Johnson County Legal Aid
Writer / Alaina Sullivan
Stuck in a dangerous situation with little to no money, a woman desperately looks to escape her abusive husband of 10 years. She has no knowledge of the law or money, whereas he has enough funds to fully pay an attorney. What does she do?
She sees an advertisement in her local newspaper for something called a pro bono clinic where she can get free legal advice and apply for free legal help. Suddenly she sees the light at the end of the tunnel. She does not have to do this alone.
Attorneys throughout Indiana regularly volunteer their time and resources to handle cases for free (pro bono). Johnson County runs a countywide legal aid program—which is a one-woman show. Attorney Dannette Morgan donates her time, resources and energy to accept intake applications for help three times a month, handles cases on her own, and is the sole person responsible for assigning cases to volunteer attorneys.
Intake applications are taken on the second and fourth Tuesdays of the month at 10 a.m. at the Greenwood Public Library and the third Tuesday of the month at the Johnson County Courthouse. Legal advice clinics are periodically held, as well, through the Johnson County Legal Aid program.
The positive impact the program provides Greenwood residents in need cannot be matched. They are offered the services and advice they otherwise would not receive due to financial constraints.
“As a single working mother, I relied very heavily on our local district legal aid,” said one Greenwood resident who participated in a 2013 legal aid clinic. “It was extremely helpful in that not only did I receive the specific advice I needed, but I also was educated on how to find resources on my own in the future. I still apply much of what I learned then to my situations today, as well as pass on the benefits of legal aid to others in need.”
Throughout time, the caseload has grown tremendously as more residents need legal services due to hard economic times. However, like many legal aid programs, Morgan runs into one huge roadblock. It may take several months to locate an attorney, which often leaves individuals without help.
Despite the large number of attorneys in the area, only a handful accept legal aid cases. The reasons can be numerous, from limited staff time and financial resources to attorneys not handling the type of cases that come through. Many attorneys shy away from family law matters due to the nature of the cases, as well as the length of time these cases traditionally take.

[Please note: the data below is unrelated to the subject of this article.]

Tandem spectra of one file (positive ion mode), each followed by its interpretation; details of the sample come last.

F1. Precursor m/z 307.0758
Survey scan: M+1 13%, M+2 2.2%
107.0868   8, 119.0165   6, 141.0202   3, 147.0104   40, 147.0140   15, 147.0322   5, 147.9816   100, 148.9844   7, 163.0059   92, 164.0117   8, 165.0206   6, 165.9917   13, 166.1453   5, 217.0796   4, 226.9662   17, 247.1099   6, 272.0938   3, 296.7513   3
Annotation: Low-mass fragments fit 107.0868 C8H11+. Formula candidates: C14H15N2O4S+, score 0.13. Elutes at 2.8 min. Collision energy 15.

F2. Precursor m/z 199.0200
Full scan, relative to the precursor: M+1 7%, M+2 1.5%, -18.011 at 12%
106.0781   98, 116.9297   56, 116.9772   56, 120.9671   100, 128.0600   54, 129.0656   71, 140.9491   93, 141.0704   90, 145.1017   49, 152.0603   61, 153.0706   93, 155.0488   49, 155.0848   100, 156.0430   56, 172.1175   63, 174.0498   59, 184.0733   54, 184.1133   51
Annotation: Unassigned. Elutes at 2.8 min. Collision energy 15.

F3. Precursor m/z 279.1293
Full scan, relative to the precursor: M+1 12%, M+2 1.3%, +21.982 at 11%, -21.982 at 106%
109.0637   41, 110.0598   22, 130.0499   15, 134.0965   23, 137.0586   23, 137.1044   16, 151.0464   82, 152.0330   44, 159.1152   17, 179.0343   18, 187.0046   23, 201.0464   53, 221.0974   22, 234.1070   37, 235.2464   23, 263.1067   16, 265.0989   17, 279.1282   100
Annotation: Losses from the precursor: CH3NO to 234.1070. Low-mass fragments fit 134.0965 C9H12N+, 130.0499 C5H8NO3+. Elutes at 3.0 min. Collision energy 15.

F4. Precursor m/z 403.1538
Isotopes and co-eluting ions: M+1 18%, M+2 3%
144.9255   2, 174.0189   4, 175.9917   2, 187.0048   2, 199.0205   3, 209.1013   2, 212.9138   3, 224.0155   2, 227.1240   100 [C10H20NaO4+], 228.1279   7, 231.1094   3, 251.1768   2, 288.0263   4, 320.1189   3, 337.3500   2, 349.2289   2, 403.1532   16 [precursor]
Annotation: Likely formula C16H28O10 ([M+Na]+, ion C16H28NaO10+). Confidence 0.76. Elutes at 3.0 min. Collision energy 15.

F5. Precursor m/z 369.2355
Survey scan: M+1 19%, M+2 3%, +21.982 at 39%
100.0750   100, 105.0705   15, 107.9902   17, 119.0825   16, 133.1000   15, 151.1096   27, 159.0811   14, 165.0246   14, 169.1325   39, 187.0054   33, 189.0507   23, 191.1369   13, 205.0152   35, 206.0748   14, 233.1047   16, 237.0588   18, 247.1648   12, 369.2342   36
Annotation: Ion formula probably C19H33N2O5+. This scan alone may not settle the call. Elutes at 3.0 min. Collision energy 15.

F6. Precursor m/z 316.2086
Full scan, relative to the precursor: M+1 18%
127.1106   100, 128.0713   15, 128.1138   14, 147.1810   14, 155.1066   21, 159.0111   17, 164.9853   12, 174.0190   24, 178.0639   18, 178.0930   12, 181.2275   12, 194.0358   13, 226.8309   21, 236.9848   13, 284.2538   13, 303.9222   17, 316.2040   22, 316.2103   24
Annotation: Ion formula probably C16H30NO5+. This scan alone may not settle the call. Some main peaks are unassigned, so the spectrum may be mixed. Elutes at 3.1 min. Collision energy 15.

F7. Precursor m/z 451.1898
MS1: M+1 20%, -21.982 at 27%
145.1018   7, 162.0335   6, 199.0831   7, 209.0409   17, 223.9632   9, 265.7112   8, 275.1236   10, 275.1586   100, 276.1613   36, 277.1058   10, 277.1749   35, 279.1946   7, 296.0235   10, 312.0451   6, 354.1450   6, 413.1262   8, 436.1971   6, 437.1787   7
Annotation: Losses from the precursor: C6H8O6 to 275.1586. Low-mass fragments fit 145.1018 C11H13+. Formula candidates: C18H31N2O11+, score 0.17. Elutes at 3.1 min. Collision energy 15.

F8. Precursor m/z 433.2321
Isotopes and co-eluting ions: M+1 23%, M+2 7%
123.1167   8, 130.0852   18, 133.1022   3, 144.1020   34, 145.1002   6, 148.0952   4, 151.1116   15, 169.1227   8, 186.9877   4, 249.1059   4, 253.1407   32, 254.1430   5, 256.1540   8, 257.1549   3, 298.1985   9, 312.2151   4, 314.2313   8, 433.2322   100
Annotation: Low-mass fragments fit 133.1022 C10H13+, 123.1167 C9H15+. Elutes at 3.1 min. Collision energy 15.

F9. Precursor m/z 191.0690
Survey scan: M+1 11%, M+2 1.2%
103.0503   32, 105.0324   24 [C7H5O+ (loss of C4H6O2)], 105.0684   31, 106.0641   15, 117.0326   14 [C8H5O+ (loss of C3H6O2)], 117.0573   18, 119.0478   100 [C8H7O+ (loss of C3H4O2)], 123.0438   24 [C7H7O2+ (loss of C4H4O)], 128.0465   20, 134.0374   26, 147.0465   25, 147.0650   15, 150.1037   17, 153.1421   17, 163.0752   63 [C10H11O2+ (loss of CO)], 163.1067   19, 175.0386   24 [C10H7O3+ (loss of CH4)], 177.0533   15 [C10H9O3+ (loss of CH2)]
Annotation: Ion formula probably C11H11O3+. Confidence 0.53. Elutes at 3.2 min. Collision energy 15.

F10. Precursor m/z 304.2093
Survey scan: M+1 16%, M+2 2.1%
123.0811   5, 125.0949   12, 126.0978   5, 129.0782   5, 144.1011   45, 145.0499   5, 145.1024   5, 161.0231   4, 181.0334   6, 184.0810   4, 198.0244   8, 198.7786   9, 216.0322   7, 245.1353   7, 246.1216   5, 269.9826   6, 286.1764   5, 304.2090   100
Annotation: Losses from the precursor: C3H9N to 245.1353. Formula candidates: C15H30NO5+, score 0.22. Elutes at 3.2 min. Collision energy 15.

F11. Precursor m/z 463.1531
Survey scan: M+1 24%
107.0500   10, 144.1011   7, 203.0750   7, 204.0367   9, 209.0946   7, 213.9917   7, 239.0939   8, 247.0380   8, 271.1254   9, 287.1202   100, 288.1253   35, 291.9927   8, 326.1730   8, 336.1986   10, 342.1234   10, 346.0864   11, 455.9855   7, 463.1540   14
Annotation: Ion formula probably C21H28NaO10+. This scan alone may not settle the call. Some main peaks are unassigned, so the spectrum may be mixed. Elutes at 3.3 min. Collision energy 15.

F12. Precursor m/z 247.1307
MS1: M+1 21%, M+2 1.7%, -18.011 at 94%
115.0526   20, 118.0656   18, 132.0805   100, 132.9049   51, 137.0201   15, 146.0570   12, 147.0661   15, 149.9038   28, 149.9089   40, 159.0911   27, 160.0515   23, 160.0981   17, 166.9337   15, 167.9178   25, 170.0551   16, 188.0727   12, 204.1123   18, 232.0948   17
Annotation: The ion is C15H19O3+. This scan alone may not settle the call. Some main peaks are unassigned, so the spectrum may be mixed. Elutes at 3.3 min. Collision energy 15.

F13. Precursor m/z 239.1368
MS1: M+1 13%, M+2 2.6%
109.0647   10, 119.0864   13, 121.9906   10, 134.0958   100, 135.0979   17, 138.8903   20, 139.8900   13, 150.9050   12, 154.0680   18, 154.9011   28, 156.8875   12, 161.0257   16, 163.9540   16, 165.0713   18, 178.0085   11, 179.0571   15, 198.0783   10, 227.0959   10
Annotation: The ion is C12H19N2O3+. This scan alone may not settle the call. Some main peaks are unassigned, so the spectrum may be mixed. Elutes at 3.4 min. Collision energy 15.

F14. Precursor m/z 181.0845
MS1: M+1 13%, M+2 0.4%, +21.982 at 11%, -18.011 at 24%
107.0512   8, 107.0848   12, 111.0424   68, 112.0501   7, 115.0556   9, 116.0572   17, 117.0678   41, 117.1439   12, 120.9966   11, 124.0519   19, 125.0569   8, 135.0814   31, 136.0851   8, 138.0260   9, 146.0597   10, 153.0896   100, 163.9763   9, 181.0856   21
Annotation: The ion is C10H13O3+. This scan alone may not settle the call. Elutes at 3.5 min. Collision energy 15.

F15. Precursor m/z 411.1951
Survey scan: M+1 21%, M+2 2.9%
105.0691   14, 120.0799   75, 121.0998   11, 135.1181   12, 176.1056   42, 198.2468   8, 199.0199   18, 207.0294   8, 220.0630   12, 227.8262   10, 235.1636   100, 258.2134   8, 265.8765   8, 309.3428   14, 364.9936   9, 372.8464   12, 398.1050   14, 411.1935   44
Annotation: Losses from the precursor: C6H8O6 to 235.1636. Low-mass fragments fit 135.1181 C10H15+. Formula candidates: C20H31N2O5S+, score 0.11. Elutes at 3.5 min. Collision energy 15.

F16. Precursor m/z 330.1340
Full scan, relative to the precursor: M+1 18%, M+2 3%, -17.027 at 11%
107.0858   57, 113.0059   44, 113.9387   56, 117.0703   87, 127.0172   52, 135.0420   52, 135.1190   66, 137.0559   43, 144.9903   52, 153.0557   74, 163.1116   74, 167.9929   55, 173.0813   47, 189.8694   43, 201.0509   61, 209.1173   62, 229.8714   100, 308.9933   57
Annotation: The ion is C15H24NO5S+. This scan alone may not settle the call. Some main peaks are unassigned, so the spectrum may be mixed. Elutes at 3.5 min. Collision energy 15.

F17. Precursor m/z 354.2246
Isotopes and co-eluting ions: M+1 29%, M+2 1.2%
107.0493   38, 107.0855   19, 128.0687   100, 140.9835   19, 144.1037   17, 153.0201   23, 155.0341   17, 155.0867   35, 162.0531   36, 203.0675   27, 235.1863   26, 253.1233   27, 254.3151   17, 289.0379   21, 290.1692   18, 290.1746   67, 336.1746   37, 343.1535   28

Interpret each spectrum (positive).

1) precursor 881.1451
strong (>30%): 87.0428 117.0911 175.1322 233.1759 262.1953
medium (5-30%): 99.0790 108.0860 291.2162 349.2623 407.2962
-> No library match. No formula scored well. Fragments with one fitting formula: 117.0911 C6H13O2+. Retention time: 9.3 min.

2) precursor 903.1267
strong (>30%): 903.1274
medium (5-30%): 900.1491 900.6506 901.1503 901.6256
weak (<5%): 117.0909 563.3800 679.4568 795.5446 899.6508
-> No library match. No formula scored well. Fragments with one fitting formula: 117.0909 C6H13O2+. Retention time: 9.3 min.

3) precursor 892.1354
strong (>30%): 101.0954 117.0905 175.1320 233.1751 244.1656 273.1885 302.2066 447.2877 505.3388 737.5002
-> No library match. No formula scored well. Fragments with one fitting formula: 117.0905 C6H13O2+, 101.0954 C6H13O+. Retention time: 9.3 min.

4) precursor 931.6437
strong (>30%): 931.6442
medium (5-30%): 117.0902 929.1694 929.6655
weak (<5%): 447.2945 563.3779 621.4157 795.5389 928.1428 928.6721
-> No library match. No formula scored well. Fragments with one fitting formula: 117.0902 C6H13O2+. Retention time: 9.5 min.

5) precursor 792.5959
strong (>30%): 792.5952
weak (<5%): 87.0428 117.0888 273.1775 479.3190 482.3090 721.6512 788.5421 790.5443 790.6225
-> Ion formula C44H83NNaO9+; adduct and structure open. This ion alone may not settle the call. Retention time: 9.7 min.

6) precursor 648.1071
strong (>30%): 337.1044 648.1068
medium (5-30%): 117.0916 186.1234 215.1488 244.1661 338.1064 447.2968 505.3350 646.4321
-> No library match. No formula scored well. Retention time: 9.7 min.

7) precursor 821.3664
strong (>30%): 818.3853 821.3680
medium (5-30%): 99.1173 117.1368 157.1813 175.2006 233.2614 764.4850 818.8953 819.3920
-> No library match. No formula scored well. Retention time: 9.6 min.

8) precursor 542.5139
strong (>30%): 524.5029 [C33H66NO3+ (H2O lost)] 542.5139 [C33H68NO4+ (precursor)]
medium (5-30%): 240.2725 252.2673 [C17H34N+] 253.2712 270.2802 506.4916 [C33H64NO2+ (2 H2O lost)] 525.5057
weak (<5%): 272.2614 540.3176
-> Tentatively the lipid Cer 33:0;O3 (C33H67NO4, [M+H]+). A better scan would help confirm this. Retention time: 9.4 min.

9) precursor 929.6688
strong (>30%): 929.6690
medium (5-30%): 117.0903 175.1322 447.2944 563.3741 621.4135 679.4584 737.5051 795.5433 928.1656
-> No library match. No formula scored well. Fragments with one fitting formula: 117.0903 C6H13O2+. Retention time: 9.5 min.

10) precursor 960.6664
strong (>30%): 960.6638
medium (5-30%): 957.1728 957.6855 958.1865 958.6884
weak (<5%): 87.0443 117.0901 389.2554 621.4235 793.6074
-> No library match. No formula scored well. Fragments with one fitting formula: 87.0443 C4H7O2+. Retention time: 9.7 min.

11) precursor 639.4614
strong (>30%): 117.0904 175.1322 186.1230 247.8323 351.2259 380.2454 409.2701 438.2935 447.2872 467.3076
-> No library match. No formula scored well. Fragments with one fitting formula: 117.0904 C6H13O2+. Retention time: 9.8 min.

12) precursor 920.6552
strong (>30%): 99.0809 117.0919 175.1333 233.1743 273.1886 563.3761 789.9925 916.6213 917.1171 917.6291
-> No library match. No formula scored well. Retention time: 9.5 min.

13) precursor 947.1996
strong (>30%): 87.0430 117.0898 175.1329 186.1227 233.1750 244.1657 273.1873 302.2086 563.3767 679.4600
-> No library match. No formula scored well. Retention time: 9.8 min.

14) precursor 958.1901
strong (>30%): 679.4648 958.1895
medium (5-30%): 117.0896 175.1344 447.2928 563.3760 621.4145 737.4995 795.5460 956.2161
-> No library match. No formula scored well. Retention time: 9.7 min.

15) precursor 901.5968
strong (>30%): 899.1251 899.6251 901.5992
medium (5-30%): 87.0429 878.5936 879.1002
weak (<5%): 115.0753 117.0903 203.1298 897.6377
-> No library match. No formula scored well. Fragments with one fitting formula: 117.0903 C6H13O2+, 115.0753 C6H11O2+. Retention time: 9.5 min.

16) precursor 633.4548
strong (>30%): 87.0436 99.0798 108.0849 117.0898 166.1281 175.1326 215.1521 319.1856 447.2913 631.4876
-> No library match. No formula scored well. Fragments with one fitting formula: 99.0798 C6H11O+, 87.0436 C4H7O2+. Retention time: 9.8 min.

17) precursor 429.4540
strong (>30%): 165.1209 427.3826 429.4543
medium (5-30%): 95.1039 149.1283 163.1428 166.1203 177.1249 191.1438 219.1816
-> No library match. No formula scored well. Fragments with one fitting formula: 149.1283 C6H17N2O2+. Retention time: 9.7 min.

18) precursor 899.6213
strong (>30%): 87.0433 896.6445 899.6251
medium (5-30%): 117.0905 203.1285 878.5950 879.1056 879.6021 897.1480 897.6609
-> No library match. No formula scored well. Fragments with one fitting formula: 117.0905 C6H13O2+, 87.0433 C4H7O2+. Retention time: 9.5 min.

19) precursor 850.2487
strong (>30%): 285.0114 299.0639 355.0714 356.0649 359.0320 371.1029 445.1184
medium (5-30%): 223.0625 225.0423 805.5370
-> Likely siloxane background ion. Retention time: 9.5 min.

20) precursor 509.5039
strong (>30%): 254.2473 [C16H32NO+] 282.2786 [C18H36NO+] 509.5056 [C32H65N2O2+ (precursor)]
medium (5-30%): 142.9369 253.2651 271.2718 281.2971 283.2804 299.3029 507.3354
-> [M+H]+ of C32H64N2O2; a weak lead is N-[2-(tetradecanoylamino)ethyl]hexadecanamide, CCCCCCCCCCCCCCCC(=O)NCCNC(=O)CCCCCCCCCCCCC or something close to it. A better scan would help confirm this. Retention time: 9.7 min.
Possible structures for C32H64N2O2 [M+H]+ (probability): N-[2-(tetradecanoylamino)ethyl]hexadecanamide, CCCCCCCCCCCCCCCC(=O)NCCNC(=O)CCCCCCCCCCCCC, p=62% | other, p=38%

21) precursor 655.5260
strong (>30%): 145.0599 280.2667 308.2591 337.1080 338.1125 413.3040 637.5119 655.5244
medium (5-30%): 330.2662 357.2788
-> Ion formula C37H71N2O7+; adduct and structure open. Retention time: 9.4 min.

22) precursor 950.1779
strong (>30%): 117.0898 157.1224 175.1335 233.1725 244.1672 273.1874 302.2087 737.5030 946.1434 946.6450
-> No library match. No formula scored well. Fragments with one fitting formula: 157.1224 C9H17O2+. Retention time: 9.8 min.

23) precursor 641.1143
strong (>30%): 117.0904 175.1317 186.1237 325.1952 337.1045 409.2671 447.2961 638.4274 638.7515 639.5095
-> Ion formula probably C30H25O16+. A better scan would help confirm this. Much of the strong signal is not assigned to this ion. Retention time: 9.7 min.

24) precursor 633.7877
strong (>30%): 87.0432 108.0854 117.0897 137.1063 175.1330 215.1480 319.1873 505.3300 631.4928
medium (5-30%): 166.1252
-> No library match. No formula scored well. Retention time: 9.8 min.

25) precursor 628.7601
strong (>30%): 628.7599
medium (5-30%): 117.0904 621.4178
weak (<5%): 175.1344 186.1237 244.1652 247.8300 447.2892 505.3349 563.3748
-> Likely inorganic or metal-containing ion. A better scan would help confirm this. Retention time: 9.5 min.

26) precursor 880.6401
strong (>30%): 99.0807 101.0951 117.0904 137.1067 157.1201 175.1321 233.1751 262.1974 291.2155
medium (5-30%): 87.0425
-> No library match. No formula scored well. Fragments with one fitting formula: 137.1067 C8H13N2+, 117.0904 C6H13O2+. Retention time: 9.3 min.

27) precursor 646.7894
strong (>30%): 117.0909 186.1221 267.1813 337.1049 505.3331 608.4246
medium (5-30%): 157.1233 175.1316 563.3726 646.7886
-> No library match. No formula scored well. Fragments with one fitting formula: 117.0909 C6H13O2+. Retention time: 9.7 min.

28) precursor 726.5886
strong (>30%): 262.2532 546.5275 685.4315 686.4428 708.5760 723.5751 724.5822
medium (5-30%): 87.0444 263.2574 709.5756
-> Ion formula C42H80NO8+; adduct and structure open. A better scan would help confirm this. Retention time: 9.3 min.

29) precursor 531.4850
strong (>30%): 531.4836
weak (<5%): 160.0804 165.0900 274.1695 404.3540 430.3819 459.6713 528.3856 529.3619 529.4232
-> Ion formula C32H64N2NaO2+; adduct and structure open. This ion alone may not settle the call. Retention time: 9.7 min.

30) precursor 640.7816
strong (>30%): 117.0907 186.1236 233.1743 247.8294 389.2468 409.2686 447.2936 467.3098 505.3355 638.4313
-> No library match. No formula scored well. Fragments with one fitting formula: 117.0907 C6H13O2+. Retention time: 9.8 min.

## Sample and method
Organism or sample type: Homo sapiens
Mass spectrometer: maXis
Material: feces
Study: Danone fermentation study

Because of the difficulties Morgan encounters in assigning cases, the type of cases handled are limited to general civil legal issues. This, however, does not include disability, criminal, custody or driver’s license issues. The most noticeable of this is child custody. Arguably, many domestic situations involve some child custody matter, whether it is simple or complicated. Where do these people go?
According to the Indiana Pro Bono Commission’s Annual Report for the district that covers Johnson County, in 2012 only 41 Johnson County attorneys handled 32 pro bono cases, donating a total of 622 hours. The average rate for attorney services in the area is approximately $200 per hour. At this rate, this means almost $125,000 in free legal services was given.
Of these 32 cases, Morgan handled 12 of them, donating over 242 hours of what would be considered billable hours. The remaining cases were assigned to other attorneys who took one to two cases at a time. However, the wait list of cases is lengthy, causing people who need immediate legal help to wait for months at a time to be assigned an attorney. Many do not receive one in time. Morgan is simply one person, and despite her best intentions, she cannot take on all of these cases on her own.
It is a situation that is quickly becoming dire. At some point in time, Morgan will retire.
The number of attorneys who take pro bono cases remains stagnant. Young attorneys are being asked to step up and take the lead in these programs to ensure all receive equal access to justice. Who will take over? Will these programs survive? Only time will tell.